Thursday will be the big day, with initial jobless claims, leading economic indicators, and existing home sales. The other big items are Wednesday's housing starts and building permits.
Trading Time Frame
Our trading positions continued in fully invested mode last week. Felix is not a range trader, but is excellent at getting on the right side for big moves. The recent aggressive move is still showing a profit, and Felix is pretty aggressive.
Investor Time Frame
The successful investment strategy differs markedly from trading. It is especially important to establish good, long-term positions when prices are favorable. Most individual investors seriously underperform long-term results by selling low and buying high. Most successful professionals, of course, do the opposite.
This is easier said than done. With everyone on TV explaining with great confidence what just happened (please check out my article on the "message of the markets") it is easy for the average person to think he is out of step.
There is no magic moment. Resolving market worries is a process, not an event.
I tried to explain the most important concept for individual investors in this article about the Wall of Worry. I have had many emails from people who had a personal breakthrough in their investing when they understood this concept. If you missed it, I urge you to take a look. You can contrast this with the many pundits who claim miracles of market timing.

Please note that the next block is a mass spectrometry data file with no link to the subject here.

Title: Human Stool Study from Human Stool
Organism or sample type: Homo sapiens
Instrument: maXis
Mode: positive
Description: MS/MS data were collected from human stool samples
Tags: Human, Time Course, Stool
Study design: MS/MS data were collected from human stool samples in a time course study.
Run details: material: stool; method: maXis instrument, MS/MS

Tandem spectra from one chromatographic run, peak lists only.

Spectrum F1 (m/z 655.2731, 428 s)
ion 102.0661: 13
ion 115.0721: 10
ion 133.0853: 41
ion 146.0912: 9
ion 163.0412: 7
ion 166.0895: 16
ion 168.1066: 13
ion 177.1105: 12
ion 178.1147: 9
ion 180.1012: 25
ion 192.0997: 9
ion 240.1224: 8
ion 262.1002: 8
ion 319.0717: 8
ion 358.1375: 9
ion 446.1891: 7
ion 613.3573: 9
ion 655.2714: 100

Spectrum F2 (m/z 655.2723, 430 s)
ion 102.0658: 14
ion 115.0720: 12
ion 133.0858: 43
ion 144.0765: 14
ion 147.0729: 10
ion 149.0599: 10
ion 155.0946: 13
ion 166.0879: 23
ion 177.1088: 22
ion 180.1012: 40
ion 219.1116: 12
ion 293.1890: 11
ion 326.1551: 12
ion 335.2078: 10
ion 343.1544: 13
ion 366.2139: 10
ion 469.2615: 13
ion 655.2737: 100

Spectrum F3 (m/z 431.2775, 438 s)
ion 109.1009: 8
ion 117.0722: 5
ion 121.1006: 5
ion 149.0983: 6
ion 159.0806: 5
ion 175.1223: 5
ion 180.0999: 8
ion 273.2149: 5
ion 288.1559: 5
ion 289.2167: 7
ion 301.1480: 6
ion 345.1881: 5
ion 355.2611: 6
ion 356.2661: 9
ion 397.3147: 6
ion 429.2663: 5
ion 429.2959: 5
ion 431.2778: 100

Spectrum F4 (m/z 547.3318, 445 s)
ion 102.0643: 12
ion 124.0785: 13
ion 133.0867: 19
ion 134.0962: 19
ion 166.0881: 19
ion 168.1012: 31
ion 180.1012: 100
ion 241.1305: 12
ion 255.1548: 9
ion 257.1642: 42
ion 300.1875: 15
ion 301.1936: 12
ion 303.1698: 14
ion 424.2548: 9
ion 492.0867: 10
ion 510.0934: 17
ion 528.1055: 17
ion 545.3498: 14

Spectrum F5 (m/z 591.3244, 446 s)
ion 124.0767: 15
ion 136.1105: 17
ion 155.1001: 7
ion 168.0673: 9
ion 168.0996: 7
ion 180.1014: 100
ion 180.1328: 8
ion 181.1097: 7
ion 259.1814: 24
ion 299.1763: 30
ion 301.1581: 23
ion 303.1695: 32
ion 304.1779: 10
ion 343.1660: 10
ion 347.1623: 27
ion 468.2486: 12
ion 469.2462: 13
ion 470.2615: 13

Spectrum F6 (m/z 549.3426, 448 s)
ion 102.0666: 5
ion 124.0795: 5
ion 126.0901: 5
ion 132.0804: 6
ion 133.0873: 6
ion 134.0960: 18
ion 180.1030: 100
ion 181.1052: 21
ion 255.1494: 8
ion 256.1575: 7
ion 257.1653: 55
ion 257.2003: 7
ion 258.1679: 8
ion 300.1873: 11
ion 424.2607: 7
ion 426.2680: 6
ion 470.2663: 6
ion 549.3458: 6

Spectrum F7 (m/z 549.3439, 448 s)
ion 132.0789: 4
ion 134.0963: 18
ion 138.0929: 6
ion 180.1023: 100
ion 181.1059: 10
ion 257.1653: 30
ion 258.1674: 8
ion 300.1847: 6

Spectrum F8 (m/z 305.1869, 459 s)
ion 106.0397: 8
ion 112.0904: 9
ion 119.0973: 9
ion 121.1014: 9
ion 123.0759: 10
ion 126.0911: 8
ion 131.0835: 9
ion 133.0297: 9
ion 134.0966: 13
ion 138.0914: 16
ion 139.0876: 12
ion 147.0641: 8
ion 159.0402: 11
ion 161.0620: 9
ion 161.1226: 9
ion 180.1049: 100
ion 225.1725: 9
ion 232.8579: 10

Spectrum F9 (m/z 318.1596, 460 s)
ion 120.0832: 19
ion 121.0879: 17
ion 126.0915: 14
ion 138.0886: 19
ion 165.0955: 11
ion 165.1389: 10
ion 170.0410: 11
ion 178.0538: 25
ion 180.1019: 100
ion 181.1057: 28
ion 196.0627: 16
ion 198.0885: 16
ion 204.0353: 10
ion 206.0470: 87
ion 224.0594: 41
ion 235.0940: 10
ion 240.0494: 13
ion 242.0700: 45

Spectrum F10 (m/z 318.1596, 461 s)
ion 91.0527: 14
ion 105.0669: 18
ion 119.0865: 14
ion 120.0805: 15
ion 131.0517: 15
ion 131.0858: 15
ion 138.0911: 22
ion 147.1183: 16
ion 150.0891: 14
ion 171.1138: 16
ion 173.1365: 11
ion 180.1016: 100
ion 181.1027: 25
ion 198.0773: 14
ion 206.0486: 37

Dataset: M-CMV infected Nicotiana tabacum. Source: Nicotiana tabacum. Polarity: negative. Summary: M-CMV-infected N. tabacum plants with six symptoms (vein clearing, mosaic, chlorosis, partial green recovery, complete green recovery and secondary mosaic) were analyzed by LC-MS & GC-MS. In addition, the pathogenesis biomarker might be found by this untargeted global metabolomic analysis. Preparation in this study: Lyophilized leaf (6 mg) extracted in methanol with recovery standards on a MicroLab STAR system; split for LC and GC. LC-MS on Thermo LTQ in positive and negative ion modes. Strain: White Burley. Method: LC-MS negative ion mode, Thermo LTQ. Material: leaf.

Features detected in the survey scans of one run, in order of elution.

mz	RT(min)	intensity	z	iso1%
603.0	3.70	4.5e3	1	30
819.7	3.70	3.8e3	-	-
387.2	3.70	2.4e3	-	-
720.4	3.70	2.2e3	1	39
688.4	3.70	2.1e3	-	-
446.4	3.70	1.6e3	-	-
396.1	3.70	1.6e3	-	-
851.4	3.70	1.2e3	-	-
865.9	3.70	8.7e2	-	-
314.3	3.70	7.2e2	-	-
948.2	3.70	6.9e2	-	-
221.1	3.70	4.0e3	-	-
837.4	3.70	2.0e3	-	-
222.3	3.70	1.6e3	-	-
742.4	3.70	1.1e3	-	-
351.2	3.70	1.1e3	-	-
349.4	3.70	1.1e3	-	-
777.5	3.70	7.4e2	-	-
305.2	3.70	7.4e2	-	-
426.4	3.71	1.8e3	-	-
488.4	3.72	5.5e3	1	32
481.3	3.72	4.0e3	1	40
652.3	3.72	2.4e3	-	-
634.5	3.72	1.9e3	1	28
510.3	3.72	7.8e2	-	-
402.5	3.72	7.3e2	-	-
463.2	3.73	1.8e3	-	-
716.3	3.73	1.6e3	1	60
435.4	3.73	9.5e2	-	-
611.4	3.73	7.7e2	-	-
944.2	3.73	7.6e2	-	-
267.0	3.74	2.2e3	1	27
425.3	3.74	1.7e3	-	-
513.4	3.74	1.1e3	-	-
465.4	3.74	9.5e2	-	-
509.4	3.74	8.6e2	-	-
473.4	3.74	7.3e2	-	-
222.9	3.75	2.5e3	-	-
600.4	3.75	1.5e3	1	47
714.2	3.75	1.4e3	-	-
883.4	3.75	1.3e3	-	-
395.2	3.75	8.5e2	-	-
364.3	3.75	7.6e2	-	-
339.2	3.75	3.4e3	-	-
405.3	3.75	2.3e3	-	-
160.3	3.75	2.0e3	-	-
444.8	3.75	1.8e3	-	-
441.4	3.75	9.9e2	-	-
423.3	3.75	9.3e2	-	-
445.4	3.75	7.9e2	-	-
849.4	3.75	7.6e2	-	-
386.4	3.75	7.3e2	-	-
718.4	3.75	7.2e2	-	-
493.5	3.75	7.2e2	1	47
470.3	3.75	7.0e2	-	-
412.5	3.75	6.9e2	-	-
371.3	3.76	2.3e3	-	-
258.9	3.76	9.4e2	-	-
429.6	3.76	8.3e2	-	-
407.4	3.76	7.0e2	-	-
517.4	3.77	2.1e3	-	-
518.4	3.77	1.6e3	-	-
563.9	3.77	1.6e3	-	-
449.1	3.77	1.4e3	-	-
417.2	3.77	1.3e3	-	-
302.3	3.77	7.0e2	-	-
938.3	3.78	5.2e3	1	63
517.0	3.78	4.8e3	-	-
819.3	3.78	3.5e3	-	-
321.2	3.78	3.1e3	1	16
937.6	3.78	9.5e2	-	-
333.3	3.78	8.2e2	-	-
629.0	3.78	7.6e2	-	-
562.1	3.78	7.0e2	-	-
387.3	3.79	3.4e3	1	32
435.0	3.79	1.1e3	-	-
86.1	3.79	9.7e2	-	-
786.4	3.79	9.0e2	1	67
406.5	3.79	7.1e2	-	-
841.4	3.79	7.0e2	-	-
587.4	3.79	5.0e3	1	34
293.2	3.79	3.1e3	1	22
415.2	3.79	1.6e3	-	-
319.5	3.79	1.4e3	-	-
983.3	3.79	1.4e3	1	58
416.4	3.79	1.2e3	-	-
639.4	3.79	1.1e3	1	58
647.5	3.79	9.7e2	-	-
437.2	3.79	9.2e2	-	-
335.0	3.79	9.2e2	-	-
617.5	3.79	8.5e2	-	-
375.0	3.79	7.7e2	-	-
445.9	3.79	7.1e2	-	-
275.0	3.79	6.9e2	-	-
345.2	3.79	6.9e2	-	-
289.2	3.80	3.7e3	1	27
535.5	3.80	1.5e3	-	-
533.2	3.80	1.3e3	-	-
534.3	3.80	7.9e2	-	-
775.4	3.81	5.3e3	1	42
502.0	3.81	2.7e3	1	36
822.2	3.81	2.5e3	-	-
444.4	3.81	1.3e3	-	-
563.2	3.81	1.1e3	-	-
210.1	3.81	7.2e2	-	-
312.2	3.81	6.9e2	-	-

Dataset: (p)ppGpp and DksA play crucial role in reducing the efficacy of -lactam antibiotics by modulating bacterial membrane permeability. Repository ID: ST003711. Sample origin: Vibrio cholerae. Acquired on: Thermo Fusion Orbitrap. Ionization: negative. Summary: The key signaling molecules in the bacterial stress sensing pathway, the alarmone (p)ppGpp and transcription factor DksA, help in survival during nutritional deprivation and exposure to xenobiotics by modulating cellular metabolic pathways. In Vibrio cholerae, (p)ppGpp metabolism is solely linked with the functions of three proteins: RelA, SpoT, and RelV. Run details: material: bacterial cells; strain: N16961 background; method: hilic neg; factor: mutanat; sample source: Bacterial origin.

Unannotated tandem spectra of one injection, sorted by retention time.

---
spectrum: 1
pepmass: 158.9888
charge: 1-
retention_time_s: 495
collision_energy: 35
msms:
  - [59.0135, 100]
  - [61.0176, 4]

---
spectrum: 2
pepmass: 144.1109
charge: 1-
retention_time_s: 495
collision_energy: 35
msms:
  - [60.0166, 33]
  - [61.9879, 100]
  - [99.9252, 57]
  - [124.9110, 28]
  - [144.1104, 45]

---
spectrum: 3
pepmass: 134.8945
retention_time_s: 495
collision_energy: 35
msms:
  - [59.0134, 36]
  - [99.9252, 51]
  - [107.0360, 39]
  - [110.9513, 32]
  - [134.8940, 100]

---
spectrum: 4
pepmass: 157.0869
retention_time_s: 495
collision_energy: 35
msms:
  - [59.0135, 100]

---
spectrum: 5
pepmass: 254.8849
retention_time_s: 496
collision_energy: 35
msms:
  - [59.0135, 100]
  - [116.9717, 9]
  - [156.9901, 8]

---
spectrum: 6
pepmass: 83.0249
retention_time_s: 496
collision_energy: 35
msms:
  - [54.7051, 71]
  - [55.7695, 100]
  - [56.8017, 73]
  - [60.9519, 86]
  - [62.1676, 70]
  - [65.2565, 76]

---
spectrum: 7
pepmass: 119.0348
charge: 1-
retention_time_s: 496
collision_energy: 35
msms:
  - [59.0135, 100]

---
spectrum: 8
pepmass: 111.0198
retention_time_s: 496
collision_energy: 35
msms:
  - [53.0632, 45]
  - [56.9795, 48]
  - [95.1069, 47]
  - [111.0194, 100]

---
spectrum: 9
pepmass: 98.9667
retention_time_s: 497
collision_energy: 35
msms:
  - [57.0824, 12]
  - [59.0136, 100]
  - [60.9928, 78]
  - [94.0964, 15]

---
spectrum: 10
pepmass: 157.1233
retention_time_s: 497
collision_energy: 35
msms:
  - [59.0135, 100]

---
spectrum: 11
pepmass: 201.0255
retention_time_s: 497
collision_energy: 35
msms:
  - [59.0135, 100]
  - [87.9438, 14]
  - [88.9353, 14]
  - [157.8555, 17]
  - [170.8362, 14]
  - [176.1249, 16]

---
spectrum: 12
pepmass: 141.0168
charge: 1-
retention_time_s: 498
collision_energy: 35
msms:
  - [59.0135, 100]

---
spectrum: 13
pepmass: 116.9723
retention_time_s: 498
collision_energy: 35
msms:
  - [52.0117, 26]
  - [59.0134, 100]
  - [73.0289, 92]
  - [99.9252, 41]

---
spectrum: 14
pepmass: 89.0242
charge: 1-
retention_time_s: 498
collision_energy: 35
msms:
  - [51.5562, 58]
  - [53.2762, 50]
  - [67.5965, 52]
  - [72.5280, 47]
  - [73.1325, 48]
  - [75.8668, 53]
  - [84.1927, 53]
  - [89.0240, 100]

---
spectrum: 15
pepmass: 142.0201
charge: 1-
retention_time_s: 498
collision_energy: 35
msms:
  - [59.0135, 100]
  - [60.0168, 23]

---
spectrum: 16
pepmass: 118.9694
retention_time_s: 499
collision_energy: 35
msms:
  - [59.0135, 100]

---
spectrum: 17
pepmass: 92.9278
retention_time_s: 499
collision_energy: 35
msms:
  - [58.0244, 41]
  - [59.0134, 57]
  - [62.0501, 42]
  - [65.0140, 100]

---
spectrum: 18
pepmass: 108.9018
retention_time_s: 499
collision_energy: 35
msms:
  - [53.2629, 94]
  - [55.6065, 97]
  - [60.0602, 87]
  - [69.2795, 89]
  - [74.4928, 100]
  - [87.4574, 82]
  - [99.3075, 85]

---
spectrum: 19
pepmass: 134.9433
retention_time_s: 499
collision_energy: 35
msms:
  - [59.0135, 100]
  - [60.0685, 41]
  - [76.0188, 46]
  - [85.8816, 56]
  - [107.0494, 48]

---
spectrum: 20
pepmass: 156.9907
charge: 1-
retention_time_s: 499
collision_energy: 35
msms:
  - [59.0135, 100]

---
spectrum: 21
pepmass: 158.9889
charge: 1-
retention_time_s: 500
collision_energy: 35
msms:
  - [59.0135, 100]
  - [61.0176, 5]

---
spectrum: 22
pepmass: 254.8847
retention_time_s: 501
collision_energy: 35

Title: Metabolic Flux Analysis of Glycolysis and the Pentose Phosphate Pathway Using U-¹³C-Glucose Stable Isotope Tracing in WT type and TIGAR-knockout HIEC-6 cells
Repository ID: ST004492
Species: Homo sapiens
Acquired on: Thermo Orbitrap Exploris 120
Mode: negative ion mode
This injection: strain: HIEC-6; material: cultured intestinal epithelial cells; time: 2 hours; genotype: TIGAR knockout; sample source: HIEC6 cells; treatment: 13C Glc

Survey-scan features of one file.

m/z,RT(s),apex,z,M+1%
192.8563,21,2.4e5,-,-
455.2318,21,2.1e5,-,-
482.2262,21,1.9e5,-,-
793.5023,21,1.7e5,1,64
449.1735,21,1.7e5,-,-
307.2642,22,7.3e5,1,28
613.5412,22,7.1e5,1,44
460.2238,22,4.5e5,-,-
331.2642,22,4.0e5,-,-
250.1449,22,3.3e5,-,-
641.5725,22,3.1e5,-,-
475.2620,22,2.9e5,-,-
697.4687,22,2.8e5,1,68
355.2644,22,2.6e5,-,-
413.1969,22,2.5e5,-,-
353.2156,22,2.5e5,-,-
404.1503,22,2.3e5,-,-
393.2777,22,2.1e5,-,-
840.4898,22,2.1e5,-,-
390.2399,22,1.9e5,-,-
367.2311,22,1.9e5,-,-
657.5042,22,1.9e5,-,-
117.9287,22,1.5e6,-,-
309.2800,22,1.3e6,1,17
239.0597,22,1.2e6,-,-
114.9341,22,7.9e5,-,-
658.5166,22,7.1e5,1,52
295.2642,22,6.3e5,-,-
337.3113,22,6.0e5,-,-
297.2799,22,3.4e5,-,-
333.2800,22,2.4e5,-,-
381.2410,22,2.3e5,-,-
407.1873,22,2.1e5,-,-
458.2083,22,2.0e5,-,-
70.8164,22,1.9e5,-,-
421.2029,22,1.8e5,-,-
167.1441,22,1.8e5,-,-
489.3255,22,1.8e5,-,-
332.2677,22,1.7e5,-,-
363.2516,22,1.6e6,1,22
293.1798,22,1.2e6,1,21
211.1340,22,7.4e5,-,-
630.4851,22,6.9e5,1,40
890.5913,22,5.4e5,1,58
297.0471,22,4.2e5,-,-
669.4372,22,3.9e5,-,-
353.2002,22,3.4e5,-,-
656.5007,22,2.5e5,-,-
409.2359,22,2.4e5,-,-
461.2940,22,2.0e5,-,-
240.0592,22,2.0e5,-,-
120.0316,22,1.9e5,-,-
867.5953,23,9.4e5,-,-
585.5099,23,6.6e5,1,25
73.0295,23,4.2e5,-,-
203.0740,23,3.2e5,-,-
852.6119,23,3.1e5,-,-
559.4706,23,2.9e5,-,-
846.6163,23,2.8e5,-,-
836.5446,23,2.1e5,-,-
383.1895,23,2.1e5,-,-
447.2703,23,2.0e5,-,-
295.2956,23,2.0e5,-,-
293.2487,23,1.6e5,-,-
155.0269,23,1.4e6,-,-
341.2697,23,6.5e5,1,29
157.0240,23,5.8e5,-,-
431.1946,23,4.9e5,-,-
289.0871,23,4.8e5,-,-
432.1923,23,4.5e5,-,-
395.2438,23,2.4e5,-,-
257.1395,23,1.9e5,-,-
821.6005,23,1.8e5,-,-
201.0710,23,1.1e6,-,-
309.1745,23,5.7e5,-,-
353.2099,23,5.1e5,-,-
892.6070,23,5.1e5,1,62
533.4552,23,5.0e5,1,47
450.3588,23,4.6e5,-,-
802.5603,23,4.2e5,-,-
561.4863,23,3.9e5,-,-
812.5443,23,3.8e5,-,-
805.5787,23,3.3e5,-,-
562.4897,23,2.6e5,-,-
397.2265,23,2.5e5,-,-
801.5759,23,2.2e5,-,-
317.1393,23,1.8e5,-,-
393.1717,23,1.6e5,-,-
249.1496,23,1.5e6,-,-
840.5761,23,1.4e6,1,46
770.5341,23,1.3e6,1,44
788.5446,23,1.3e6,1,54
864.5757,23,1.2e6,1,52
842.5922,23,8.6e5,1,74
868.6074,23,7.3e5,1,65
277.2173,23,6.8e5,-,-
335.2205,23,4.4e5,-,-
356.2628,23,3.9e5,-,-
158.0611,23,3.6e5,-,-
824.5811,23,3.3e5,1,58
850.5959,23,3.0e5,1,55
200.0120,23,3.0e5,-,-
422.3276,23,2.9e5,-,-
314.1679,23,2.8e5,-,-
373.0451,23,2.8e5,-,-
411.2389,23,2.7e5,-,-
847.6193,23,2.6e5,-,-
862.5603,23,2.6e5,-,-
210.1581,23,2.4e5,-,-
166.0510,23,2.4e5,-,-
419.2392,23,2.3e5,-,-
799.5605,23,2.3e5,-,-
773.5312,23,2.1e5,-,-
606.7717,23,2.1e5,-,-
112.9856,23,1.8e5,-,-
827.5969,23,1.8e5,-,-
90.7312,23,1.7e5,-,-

The market action last week was an excellent illustration of market moves based on little change in the underlying information.
The best strategy through the various gyrations has been buying dividend stocks and selling calls for enhanced yield. Anyone unhappy with bonds should be doing this for a yield of 8-10% with greater safety than pure stock ownership. Take what the market is offering!
Final Thoughts on the "Circus"
Here's something to watch in each of the three rings:
- The corporate earnings estimates have come down quite a bit for the current quarter, but held up pretty well for the 12 month period (see Brian Gilmartin's full update). I expect results to be fine on actual earnings, but there is no reason for executives to make bullish statements about future visibility. This is widely understood.
- Housing has been a recent bright spot for the economy. Building permits are especially important and ignored by the "stall speed" recessionistas (who did not read the full article) and also by the ECRI.
- Bernanke is not going to announce a policy shift, but I expect that he will acknowledge weaker economic growth since the last Fed meeting. I expect him to be clear that the Fed will act if necessary, regardless of the upcoming election.
James Hamilton is a pragmatic and balanced economic analyst. He has a great article focusing on the significance of housing to the economic rebound. There are many charts and tables, and an effective discussion of the Calculated Risk call of the housing bottom.
About the Author
Jeff Miller has been a partner in New Arc Investments since 1997, managing investment partnerships and individual accounts. He has worked for market makers at the Chicago Board Options Exchange, where he found anomalies in the standard option pricing models and developed new forecasting techniques. Jeff is a Public Policy analyst and formerly taught advanced research methods at the University of Wisconsin. He analyzed many issues related to state tax policy and provided quantitative modeling which helped inform state and local officials in Wisconsin for more than a decade. Jeff writes at his blog, A Dash of Insight.